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Adoption Of AI In India Has Been Limited To Chatbots, Says Sanjeev T Menon, Of Light Information Systems



As part of this month’s theme “How is AI affecting human lives”, we talked to Sanjeev T Menon, CEO and co-founder of Light Information Systems. Menon helped build the company’s signature software such as NLPBots and LightApp which have revamped the natural language processing (NLP) space in India. Apart from NLP, he also has 20 years of R&D experience working in areas such as big data analytics, telecommunication, VoIP, augmented reality, e-commerce solutions and predictive algorithms. In this article, we discuss how Light Information Systems has made a positive impact in implementing AI-related solutions.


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Analytics India Magazine: What are some of the ways that your company is adopting and providing AI services? Please highlight some use cases.

Sanjeev Menon: We provide AI NLP products and solutions in two different ways. ‘NLPBots’ AI NLP product platform, under a platform license for companies in the ITES industry for them to offer services and solutions for their enterprise customers. ITES companies utilise our platform and the underlying power of AI NLP algorithms to create use cases and solutions for their customers. These use cases span across internal stakeholders (HR assist, AI-powered hiring, Marketing/Sales insights, Customer support etc.) i.e. any use case which involves the end user interacting with structured and unstructured data, irrespective of the domain. We also offer function-specific customised products on the platform i.e. HR Assist, Marketing Assist, Customer Support Assist etc. where the end to end process of managing the stakeholder interaction/journey is automated with limited or no manual intervention.

AIM:  What are the areas of life or employment where you would like AI to be more involved?

SM: Within the enterprise, we envision AI NLP systems to act as personal assistants to all stakeholders. Currently, stakeholders within the enterprise ecosystem interact with a diverse set of structured and unstructured data through various channels and interfaces. Constant efforts are being made to simplify these interactions through chatbots. However, from a strategic point of view, having chatbot interfaces for each of these interactions do not add value since the enterprise will be left with a plethora of chatbots for each specific task. Instead, the AI NLP systems should evolve to be a one-stop solution for stakeholders where the assistant provides help irrespective of the channel and encompassing the complete data for the individual.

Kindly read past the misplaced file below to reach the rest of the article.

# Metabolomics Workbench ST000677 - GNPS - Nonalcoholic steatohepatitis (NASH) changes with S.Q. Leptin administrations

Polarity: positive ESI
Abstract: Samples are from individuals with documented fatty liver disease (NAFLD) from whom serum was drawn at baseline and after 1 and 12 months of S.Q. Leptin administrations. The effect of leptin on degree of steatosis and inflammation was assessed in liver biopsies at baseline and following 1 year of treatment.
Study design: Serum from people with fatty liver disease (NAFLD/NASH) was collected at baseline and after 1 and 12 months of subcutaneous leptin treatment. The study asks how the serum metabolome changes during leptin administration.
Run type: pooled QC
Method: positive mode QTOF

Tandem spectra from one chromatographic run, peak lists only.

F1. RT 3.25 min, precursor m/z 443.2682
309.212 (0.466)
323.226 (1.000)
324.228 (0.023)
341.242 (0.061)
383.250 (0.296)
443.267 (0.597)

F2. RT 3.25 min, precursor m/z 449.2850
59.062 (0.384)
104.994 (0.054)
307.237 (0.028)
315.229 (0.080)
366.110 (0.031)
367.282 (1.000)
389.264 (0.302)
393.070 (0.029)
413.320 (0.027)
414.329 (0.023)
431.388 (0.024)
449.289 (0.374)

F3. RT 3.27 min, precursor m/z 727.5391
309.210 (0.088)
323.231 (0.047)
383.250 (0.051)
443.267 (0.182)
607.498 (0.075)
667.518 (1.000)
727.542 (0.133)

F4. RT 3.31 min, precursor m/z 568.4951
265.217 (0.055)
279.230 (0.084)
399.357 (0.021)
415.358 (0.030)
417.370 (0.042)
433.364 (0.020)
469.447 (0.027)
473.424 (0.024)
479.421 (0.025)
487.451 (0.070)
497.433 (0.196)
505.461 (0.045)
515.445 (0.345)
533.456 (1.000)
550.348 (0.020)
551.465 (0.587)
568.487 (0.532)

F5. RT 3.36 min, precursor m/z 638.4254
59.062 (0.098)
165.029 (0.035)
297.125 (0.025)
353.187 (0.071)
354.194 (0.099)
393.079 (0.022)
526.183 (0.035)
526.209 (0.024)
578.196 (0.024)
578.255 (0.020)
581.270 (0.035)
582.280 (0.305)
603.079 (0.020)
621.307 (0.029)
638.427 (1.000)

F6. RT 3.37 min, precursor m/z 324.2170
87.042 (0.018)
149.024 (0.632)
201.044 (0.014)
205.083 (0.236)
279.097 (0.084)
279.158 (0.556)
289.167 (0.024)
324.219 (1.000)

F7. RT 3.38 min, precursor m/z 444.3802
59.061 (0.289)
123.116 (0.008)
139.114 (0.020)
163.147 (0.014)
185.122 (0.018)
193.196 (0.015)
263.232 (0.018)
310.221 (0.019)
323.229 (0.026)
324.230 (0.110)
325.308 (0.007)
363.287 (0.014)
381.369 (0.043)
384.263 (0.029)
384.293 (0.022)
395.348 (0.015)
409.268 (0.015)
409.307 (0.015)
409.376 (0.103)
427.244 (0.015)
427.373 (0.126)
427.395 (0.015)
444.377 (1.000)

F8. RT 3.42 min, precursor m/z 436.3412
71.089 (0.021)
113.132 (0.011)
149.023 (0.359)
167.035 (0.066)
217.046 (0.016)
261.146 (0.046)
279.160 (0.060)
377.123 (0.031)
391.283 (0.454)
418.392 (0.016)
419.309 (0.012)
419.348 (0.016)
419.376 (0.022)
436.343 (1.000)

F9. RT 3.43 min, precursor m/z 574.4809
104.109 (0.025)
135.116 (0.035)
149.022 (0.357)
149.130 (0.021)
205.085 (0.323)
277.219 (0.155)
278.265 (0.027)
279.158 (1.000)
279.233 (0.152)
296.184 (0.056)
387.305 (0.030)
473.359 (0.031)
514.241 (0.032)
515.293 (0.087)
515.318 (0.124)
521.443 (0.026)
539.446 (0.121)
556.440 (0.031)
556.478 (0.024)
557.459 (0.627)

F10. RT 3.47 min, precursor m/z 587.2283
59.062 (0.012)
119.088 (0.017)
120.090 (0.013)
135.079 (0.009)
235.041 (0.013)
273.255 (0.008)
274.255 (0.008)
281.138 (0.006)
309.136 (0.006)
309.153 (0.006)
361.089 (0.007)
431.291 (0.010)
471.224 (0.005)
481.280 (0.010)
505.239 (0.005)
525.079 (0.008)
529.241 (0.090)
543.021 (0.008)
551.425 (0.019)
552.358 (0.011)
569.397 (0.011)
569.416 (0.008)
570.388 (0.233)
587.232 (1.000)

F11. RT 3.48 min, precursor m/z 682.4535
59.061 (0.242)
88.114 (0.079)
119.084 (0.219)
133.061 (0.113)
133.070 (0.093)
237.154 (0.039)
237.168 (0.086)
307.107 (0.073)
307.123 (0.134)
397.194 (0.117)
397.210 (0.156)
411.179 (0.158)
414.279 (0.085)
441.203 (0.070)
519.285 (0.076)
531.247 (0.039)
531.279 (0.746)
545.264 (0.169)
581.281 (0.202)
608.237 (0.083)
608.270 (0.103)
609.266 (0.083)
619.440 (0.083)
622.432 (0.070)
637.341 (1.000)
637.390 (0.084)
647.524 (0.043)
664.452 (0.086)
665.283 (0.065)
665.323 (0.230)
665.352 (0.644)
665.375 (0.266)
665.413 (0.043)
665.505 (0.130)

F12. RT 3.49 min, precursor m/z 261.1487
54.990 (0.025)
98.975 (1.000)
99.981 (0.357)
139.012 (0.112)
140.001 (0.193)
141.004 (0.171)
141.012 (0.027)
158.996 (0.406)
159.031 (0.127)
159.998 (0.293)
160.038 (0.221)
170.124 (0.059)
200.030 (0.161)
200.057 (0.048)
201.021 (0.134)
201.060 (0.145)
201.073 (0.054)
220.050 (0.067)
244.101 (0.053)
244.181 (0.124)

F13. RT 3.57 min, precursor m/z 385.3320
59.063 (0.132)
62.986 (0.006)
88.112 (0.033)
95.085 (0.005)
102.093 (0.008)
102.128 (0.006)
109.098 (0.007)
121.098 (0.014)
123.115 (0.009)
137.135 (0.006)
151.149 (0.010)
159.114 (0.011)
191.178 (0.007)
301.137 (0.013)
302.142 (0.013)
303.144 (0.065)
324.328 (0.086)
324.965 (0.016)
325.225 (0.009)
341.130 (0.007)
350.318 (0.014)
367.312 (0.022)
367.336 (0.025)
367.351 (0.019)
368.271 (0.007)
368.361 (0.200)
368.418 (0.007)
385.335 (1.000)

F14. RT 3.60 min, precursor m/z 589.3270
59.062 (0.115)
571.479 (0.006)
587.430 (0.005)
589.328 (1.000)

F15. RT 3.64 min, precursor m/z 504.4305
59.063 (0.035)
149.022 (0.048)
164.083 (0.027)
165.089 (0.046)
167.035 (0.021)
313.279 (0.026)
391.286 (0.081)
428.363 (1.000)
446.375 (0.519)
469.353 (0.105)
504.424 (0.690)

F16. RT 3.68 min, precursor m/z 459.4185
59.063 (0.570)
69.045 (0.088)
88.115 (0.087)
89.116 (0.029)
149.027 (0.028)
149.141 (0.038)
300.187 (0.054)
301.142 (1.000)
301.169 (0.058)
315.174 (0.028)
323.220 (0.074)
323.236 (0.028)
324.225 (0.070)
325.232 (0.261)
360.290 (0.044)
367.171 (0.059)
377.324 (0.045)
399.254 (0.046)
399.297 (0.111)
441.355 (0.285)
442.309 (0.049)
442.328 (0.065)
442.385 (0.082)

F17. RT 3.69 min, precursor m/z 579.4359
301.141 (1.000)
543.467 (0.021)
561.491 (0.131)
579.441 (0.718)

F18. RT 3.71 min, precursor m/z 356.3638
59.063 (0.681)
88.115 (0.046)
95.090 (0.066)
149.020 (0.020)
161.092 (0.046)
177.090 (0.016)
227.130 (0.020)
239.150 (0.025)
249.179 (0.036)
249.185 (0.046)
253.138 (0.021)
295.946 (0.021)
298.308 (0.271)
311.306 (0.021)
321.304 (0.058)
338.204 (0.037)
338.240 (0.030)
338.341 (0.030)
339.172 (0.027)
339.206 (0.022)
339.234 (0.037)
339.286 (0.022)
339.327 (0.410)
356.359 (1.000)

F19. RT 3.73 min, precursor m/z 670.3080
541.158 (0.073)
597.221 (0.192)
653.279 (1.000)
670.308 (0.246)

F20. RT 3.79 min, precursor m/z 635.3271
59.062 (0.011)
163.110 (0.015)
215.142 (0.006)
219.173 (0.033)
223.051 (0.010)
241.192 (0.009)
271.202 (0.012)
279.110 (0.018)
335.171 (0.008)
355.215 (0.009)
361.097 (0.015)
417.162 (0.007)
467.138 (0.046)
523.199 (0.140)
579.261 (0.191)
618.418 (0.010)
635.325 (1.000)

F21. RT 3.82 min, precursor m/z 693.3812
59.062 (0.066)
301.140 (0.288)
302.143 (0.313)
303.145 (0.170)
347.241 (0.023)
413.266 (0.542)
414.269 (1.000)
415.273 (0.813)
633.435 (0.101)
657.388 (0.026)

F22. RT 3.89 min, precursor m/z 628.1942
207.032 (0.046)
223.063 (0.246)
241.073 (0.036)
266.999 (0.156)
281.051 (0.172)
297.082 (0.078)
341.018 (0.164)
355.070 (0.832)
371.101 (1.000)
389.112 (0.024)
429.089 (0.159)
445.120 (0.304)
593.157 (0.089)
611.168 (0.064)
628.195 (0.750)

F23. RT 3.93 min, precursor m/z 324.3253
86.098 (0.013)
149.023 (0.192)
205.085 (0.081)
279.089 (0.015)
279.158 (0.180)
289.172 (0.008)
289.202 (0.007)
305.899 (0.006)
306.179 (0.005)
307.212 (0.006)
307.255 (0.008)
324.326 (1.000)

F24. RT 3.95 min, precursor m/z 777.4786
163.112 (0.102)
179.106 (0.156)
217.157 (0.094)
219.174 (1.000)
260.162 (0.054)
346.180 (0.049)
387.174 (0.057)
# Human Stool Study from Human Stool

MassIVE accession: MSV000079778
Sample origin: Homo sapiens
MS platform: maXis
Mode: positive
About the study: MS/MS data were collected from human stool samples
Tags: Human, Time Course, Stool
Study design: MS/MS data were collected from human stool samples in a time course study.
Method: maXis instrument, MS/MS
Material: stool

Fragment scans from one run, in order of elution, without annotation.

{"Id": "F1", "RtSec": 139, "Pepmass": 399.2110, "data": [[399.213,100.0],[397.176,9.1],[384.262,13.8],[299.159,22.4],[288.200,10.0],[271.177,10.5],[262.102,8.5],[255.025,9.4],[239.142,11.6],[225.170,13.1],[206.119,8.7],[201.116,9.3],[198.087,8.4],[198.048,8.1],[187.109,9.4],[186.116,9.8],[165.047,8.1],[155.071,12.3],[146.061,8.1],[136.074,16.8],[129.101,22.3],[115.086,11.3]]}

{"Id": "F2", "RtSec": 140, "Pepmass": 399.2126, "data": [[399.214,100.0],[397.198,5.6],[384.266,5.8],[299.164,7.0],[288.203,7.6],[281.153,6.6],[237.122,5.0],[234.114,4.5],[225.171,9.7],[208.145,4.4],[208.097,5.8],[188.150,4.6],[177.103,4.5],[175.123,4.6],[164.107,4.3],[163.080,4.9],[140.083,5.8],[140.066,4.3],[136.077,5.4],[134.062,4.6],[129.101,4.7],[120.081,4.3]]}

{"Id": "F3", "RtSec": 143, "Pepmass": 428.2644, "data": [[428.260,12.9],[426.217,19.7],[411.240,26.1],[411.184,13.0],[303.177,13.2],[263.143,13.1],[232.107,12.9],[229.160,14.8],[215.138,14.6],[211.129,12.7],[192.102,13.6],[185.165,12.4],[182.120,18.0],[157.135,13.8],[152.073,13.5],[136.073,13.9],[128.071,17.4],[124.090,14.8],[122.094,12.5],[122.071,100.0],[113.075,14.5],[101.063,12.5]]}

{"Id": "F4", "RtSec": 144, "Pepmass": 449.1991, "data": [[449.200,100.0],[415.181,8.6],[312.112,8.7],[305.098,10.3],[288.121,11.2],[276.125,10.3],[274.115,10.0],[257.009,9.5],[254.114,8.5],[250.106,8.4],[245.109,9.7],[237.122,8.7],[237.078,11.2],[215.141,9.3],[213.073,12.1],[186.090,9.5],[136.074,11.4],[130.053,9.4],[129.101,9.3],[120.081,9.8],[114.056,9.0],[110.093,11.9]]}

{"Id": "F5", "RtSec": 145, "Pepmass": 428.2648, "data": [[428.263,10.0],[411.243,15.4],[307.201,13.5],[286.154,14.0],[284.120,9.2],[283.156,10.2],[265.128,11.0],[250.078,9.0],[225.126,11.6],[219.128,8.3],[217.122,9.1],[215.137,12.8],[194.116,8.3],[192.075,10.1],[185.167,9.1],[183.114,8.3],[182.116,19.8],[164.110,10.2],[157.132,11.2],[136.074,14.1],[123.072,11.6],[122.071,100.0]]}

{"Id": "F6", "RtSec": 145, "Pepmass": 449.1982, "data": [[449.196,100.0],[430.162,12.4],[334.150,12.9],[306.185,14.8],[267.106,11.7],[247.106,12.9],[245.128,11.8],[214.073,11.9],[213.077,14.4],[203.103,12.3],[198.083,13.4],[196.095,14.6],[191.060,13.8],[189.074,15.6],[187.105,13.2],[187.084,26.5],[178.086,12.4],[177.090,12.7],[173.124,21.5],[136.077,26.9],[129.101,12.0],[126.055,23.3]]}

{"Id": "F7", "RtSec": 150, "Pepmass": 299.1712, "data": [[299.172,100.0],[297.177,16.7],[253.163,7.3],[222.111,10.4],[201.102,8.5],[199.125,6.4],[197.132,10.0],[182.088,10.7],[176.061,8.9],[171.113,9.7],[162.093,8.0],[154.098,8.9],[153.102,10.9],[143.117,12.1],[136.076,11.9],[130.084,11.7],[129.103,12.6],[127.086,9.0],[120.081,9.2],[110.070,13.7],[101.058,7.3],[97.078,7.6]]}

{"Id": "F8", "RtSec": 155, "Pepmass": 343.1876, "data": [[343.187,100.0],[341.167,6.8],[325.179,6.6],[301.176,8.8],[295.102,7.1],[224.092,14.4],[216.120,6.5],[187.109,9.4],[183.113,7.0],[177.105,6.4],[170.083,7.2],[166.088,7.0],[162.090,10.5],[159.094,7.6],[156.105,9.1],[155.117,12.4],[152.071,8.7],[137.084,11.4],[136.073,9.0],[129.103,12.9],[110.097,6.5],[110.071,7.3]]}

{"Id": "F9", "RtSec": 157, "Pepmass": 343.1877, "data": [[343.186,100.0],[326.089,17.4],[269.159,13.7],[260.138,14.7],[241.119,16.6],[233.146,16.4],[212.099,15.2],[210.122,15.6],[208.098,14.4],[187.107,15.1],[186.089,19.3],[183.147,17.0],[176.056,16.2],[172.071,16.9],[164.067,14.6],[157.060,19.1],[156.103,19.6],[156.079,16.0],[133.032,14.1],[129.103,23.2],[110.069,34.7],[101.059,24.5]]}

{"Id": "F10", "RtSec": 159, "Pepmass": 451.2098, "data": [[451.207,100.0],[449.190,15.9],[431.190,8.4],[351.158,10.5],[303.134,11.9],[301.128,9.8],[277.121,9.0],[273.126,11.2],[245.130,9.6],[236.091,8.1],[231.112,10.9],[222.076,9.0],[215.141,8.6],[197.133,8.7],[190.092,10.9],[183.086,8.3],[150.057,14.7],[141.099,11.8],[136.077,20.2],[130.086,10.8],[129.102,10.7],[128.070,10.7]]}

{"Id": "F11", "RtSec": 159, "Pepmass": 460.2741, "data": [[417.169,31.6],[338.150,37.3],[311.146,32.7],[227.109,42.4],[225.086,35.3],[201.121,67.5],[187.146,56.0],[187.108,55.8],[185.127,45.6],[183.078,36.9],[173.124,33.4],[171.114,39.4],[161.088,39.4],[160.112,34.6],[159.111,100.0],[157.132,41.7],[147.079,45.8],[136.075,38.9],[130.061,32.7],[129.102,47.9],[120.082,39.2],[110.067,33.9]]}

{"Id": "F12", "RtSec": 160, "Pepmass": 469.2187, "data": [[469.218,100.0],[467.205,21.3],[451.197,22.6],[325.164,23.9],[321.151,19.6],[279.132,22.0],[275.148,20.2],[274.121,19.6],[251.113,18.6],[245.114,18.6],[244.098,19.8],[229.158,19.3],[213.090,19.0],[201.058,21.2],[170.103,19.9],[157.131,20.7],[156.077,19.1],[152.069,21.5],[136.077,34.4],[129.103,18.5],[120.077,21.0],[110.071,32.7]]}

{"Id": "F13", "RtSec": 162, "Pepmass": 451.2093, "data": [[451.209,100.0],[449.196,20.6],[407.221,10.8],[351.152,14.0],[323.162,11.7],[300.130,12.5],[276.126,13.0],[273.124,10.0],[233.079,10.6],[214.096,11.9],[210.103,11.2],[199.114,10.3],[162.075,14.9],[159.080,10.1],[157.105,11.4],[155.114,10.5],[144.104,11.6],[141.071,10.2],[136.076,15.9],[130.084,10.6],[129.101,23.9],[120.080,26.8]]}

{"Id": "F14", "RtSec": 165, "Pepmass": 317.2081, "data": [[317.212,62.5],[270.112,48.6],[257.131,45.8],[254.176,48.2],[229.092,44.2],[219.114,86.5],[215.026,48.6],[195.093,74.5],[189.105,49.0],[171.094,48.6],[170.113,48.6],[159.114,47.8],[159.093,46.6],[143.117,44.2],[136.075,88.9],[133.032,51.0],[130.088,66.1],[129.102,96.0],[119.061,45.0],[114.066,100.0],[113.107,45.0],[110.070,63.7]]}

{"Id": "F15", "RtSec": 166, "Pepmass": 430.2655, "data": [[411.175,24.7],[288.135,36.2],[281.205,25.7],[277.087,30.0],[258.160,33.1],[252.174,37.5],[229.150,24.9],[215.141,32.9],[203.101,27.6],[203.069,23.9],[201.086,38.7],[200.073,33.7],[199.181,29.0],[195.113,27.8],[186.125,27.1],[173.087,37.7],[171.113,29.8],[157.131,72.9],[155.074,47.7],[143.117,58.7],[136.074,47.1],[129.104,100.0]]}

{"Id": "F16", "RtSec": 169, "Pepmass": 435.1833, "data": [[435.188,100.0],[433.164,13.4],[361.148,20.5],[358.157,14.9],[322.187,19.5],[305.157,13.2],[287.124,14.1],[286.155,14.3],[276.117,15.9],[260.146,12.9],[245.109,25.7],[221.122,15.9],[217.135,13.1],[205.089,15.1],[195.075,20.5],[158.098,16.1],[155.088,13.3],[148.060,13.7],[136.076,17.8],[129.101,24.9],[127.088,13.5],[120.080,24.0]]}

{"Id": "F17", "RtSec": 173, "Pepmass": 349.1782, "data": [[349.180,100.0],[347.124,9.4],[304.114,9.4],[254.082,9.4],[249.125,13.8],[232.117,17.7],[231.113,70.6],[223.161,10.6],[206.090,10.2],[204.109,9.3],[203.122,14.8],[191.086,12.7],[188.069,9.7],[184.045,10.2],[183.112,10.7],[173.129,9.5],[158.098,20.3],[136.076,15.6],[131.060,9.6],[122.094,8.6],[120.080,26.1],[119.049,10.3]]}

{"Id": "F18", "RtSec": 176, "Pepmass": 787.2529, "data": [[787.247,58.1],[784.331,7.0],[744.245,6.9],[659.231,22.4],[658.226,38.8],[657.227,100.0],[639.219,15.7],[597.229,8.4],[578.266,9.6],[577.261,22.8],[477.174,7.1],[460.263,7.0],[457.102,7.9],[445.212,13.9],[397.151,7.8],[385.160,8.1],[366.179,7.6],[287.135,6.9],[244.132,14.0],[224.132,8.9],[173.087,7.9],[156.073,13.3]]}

There are a few areas where AI, in its current state, exceed the best of human abilities. We can see this within the field of medicine, in diagnostics, drug discovery, clinical trial patient selection etc.

Personal life growth and management is also an area where AI can be more involved as there is an immense amount of digital data that we interact with on a regular basis, most of our activities and habits are tracked. We believe AI systems can combine all these data and give guidance for personal growth and achieving goals, as well as refining habits.

AIM: Many experts have warned against AI taking over every aspect of our lives. How true is their fear?

SM: The AI community is far from building generic intelligence where AI takes over human life. A lot of the fear arises out of the rapid development taking place in this space and through the spotlight it receives courtesy movie characters like Jarvis, Terminator, among others. In general, people have always been fascinated with the imminent threat of computers becoming smarter than the humans, for example, Deep Blue beating Kasparov at chess in 96, IBM Watson winning jeopardy in 2011, AlphaGo’s triumph over Lee Sedol in 2016. These instances serve as evidence that the community is making strides towards artificial general intelligence. But it’s one thing to win board games (which the AI has mastered), and quite another to have the reasoning capabilities of humans.

Some of the other AI events that received significant interest like ‘Sophia’, the first robot citizen or other Human-like virtual assistants, are extremely advanced technology but can’t be compared to a human being. We are still far from when AI will be able to understand a joke and laugh, use common sense and develop generic reasoning skills that are at par with humans.

Until very recently, research and development in the AI space was confined to very large corporations. With the democratisation of AI, the availability of compute power, open platforms from Google and Microsoft etc., are made accessible at a rapid pace rather than gradual familiarisation of the technology. Due to this democratisation, AI is becoming rapidly pervasive on tech platforms and in real-world applications.